In contrast to European Union fantasies, borders apparently do matter. France never closed them; instead it allowed large numbers of potential coronavirus-carriers to enter the country. Pictured: A French policeman uses a drone to check the surroundings of the German-French border in Strasbourg, France, on April 9, 2020. (Photo by Frederick Florin / AFP via Getty Images)
On April 9, in France, one of the three European countries most affected by COVID-19 -- the others being Spain and Italy, 1,341 people died from the Chinese Communist Party virus. For Italy, the main European country affected so far, the figure on April 9 was 610 deaths; for Spain 446, and for Germany 266. While the pandemic has been stabilizing in Italy and Spain -- and in Germany seems contained -- in France it seems still expanding.
Extremely bad decisions taken by the authorities created a situation of contagion more destructive than it should have been.
The first bad decision was that, in contrast to European Union fantasies, borders apparently do matter. France never closed them; instead it allowed large numbers of potential virus-carriers to enter the country. Even when it became clear that in Italy the pandemic was taking on catastrophic proportions, France's border with Italy remained open. The Italian government, by contrast, on March 10, prohibited French people coming to its territory or Italians going to France, but to date, France has put no controls on its side of the border.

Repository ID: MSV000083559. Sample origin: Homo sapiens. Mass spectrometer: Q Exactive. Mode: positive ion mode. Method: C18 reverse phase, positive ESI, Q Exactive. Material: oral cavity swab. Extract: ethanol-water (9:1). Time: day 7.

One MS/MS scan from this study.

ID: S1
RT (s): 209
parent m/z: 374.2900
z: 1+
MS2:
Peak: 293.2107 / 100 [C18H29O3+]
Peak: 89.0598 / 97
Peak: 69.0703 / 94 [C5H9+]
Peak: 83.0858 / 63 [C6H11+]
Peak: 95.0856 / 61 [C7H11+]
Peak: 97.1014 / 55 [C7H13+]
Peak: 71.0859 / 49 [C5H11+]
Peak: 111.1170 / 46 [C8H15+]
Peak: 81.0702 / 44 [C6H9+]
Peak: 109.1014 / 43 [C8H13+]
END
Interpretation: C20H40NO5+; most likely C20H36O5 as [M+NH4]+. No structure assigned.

The situation is the same on France's border with Spain, despite the terrifying situation there. Since March 17, it has been virtually impossible to go from France to Spain, but coming to France from Spain is easy: you just show a police officer your ID. The same goes for France's border with Germany. On March 16, Germany closed its border with France, but France declined to do the same for its border with Germany. When, on February 26, a soccer match between a French team and an Italian team took place in Lyon, the third-largest city in France, 3,000 Italian supporters attended, even though patients were already flocking to Italy's hospitals.
France never closed its airports; they are still open to "nationals of EEA Member States, Switzerland, passengers with a British passport, and those with residence permits issued by France" and healthcare professionals. Earlier, until the last days of March, people arriving from China were not even subject to health checks. French people in Wuhan, the city where the pandemic originated, were repatriated by a military plane, and, upon their arrival in France, were placed in quarantine. While Air France interrupted its flights to China on January 30, Chinese and other airlines departing from Shanghai and Beijing continue to land in France.
French President Emmanuel Macron summarized France's official position on the practice: "Viruses do not have passports," he said. Members of the French government repeated the same dogma. A few commentators reminded them that viruses travel with infected people, who can be stopped at borders, and that borders are essential to stop or slow the spread of a disease, but the effort was useless. Macron ended up saying that the borders of the Schengen area (26 European states that have officially abolished all passport and border control with one another) could not be shut down and raged at other European leaders for reintroducing border checks between the Schengen area member countries. "What is at stake," he said, seemingly more concerned with the "European project" than with the lives of millions of people, "is the survival of the European project."
Other bad decisions the disastrous management of the means of fighting the pandemic.